Joseph: Happy but Restless
Davin Joseph signed a new seven-year contract with the Buccaneers within an hour after the 6:00 p.m. green light for free agents on Friday night. He had a jersey on and was on Tampa Bay's practice field on Saturday afternoon. He won't be able to step on the field and take his spot on the starting line, however, until next Thursday.
That's not sitting real well with the affable veteran.
"No, no, it's not okay," he said. "Not at all. But it's the situation. We're able to work out at another facility close by, to get some work in, but it's just not the same. It was tough watching everybody get after it today and not be able to participate, but in due time."
Joseph smiled broadly as he said this, as he usually does, but he really was pained by the situation. He and his longtime buddy on the Bucs' line, Jeremy Trueblood, got to experience the crushing heat of Saturday's practice at One Buc without getting in on any of the competition. The same thing will happen on Sunday, Monday and Wednesday (Tuesday is a day off), because the new CBA does not allow signed free agents to begin working with their teams until the deal is completely ratified by the NFLPA.
Fortunately, Joseph has plenty of other things to be happy about, not the least of which is that seven-year deal that quite plainly told him how much he is valued by the only NFL organization he has known. That new CBA was a boost, too, as it meant football would start on time (if not quite so for him).
"I'm happy to have the CBA done, a 10-year deal, and now I'm looking at myself having a seven-year deal," he said. "I'm looking to stay in Tampa for the rest of my career and that's a good feeling. The last two weeks have been very good."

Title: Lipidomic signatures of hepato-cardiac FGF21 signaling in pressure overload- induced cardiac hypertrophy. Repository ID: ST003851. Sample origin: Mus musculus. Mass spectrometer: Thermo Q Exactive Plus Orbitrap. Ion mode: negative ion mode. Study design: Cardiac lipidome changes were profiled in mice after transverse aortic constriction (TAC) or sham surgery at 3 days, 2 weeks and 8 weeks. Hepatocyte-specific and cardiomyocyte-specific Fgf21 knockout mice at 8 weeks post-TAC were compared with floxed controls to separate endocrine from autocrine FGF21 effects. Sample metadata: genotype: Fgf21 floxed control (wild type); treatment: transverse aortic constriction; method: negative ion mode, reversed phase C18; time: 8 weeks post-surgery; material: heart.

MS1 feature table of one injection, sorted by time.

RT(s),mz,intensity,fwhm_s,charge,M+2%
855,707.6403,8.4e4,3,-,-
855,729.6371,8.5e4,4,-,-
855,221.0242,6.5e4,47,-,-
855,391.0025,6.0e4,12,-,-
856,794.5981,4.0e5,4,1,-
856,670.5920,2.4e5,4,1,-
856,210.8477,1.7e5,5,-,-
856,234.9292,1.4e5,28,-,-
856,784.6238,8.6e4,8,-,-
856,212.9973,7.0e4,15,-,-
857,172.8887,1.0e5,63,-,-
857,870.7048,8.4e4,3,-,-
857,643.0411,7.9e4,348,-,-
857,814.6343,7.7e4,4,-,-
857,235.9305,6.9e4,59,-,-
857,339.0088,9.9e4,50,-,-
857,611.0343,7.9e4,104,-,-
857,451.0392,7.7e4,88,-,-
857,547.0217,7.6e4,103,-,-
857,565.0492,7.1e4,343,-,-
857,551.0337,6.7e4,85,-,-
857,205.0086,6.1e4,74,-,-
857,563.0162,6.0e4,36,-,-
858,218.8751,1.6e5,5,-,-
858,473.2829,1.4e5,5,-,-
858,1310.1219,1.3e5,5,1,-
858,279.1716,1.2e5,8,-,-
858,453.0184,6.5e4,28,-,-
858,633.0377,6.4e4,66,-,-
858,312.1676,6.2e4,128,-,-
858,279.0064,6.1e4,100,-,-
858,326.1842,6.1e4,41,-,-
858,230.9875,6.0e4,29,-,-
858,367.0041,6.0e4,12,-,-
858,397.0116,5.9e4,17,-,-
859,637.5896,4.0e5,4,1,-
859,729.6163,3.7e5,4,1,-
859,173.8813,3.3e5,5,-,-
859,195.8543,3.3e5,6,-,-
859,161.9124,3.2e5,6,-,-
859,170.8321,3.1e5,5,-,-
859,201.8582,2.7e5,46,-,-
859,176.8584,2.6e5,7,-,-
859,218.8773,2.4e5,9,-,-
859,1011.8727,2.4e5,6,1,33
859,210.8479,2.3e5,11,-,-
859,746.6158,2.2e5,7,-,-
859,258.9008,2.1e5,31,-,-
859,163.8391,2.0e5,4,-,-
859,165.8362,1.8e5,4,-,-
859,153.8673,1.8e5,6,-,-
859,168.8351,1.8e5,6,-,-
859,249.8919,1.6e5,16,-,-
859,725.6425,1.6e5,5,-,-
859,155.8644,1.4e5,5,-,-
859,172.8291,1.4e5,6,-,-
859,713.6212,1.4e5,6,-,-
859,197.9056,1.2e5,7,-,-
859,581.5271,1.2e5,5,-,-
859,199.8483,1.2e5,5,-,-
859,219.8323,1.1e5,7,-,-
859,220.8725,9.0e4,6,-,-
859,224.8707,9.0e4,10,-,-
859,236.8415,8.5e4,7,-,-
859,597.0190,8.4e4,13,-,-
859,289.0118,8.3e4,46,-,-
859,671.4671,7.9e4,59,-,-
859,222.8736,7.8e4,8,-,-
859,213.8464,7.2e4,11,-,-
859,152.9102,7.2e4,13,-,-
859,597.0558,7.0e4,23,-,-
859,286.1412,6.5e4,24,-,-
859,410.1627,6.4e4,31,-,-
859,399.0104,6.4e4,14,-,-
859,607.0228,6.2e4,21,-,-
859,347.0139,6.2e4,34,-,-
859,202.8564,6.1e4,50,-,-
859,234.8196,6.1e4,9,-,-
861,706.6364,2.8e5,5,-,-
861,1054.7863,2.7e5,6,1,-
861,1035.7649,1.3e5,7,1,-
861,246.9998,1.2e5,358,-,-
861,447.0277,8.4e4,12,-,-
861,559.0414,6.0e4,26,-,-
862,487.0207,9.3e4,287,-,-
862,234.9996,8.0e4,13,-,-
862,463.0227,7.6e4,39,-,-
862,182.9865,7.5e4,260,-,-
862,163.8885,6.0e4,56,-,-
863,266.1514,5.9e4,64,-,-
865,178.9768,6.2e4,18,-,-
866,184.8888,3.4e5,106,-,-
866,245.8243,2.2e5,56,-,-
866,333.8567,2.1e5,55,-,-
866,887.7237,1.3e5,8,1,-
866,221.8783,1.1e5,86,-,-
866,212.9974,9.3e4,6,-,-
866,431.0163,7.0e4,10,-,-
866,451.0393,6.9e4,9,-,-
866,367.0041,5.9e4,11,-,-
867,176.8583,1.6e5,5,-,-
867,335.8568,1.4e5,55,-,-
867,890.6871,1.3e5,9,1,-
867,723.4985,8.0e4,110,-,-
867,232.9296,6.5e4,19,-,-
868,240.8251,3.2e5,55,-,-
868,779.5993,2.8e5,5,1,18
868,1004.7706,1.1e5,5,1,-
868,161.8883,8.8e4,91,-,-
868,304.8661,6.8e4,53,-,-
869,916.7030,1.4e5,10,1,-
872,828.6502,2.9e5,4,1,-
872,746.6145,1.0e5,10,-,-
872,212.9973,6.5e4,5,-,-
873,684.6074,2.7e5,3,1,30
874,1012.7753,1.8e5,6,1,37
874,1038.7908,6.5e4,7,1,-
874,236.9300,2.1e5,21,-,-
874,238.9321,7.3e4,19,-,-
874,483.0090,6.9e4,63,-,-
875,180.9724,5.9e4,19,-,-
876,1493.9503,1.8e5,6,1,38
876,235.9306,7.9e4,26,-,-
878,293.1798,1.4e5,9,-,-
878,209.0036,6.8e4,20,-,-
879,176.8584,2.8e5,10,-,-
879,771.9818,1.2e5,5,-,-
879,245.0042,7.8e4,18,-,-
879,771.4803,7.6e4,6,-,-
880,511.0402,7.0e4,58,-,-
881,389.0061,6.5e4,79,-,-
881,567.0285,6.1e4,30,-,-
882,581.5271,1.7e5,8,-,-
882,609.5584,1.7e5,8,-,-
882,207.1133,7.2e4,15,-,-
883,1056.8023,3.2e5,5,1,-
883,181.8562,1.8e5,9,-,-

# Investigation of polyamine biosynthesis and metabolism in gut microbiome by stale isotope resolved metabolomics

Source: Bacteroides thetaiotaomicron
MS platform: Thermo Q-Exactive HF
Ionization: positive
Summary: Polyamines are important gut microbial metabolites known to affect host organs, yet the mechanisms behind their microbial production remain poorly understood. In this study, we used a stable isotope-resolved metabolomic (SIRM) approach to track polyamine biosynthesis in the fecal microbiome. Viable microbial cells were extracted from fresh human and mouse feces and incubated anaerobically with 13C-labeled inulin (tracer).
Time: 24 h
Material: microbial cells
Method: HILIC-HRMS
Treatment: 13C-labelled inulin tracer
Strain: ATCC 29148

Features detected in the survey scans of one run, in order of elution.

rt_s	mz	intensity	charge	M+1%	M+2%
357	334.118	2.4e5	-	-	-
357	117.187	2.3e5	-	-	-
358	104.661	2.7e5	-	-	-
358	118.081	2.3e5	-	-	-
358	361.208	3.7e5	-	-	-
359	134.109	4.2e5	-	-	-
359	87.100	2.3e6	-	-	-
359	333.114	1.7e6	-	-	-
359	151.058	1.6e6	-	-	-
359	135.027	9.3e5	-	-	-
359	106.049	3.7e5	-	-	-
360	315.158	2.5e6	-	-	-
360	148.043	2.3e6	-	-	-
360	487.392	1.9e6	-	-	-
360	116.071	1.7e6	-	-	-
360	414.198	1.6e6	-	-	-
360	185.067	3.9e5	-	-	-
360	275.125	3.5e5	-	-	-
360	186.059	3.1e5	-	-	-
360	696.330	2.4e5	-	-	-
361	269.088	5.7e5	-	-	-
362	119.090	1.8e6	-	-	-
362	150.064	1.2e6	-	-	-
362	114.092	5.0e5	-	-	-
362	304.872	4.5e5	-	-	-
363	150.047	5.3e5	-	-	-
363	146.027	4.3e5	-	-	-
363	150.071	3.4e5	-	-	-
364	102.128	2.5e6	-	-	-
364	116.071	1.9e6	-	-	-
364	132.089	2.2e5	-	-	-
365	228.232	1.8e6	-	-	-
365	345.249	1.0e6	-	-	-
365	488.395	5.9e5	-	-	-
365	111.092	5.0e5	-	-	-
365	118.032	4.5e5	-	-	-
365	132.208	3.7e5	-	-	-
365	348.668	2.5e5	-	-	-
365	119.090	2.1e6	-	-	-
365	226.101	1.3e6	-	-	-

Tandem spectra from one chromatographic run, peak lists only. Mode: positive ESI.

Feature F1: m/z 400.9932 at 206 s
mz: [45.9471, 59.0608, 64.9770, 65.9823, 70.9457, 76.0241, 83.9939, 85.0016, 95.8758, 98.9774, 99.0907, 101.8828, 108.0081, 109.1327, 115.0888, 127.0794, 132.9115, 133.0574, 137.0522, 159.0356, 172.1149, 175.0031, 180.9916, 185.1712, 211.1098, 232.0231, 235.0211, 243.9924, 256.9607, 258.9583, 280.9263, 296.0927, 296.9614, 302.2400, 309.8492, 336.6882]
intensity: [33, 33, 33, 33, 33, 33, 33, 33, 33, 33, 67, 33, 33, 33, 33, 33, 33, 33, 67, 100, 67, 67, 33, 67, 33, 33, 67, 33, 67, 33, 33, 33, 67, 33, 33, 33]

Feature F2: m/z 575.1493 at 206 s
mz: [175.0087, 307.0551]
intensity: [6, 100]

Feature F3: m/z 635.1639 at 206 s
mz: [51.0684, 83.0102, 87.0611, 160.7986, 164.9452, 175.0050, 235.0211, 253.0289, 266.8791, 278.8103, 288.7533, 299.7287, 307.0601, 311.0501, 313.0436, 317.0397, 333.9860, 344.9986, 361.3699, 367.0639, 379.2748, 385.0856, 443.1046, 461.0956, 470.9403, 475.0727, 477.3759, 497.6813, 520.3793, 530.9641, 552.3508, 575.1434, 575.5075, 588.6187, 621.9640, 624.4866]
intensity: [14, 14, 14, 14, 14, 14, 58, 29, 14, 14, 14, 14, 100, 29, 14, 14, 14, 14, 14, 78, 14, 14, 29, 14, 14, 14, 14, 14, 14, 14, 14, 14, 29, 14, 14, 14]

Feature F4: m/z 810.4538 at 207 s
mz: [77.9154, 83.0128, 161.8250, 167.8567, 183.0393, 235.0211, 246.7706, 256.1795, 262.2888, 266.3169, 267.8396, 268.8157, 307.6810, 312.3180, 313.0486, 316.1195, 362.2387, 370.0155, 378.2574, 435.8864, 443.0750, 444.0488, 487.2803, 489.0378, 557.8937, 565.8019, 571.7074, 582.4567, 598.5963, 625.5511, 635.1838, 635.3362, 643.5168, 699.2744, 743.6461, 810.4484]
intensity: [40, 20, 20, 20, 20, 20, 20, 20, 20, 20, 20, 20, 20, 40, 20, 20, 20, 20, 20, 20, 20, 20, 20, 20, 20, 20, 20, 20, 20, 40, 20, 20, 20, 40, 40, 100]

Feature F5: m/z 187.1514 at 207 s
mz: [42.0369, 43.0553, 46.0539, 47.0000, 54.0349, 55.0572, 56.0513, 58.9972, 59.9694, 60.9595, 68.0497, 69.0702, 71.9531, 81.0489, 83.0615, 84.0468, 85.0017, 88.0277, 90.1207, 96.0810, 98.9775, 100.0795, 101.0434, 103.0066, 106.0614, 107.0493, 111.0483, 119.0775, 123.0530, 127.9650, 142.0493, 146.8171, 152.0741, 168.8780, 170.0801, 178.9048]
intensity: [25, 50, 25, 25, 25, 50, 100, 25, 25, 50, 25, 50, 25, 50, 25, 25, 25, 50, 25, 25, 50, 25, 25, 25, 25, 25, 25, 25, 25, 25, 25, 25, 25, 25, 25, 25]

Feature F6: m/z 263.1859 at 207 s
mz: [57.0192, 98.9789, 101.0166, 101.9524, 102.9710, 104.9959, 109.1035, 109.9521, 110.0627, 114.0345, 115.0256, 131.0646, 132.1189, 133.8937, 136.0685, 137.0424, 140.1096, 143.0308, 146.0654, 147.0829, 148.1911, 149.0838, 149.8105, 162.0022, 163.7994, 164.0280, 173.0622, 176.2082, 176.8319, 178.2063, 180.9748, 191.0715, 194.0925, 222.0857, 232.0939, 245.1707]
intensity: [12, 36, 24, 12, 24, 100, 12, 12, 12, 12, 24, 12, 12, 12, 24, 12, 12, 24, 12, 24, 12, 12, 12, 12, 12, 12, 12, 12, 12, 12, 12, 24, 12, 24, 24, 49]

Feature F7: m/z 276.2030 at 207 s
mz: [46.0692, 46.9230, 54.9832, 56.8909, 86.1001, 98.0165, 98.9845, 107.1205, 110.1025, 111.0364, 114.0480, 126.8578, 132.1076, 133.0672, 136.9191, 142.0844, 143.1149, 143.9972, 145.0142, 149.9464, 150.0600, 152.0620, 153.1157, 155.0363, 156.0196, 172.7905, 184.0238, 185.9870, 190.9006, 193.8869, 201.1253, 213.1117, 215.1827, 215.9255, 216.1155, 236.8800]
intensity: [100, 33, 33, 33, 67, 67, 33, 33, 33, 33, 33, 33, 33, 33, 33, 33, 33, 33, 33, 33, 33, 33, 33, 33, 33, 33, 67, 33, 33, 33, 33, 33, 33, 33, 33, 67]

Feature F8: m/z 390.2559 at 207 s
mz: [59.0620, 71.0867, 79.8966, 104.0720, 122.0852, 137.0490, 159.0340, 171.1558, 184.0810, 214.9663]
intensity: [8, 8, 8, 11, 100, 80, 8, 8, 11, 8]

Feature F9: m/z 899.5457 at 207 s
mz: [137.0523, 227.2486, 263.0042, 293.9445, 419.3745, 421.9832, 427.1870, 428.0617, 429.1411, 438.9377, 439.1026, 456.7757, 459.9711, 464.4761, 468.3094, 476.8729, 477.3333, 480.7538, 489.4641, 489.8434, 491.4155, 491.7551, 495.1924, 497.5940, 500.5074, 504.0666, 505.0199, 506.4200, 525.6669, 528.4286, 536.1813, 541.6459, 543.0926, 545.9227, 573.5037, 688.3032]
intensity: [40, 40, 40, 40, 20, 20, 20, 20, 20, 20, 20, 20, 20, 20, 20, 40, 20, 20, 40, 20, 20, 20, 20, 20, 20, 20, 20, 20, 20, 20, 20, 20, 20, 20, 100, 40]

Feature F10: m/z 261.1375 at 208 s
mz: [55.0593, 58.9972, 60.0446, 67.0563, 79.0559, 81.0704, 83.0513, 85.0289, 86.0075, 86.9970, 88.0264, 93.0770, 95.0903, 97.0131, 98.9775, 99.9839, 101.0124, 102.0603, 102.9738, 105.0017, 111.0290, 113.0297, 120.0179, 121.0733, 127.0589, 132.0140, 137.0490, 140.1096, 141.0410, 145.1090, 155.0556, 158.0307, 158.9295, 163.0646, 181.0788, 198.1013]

He surely must have also heard the vocal support from Buccaneer teammates during the short week of negotiations that led up to Friday's official signing. Defensive tackle Gerald McCoy lobbied for his return, saying Joseph makes him a better player on the practice field. Center Jeff Faine told reporters he was very eager to have Joseph back on the line with him. Head Coach Raheem Morris made it clear that Joseph's return was a top priority. This is one player nobody wanted to see get away.
"We all out here have a common respect for each other," said an appreciative Joseph. "Going through a couple seasons ago, having a really tough 3-13 season, coming back to be able to put together a 10-6 season, knowing we have a lot of momentum going forward – I think we all have become fans of each other. We have that common respect. It's good to know that the guys in the locker room have respect for you, the coaches and the staff. We have a lot of guys like that here. It's good to have that chemistry."
Updates: Signings and Injuries
After a necessary flurry of activity on Wednesday, Thursday and Friday, the Buccaneers took care of a few loose ends on the roster on Saturday morning.
Defensive tackle Frank Okam became the sixth and final restricted free agent on the team's own list to accept his tender offer and re-sign with the team. Okam wasn't any less eager to re-sign than Connor Barth and company; he simply didn't arrive in town until late Friday night. Like his fellow RFAs, Okam was in a jersey and on the sideline on Saturday afternoon, though he could not yet participate.
Running back Allen Bradford, the Buccaneers' sixth-round pick this past April, also inked his first NFL deal on Saturday morning. That concluded the team's work on its 2011 draft class and meant the entire group collectively missed a total of one walk-through and one full-speed practice. Bradford was in practice gear and on the field on Saturday with the rest of the running backs.
The Buccaneers have reported just one significant injury from the practice field after two days, and even that one is not considered a long-term problem. Rookie tight end Luke Stocker, the team's fourth-round draft pick, sustained a hip injury on Friday evening and did not finish the first full-speed practice of camp. On Saturday he watched from the sideline on crutches, but Morris said that Stocker's injury is a week-to-week issue.
Several other players, including wide receiver Mike Williams, suffered from cramps during practice on Friday evening, but Morris said the team handled the even hotter day on Saturday much better. Williams was back on the field and was able to participate fully in the workout from beginning to end.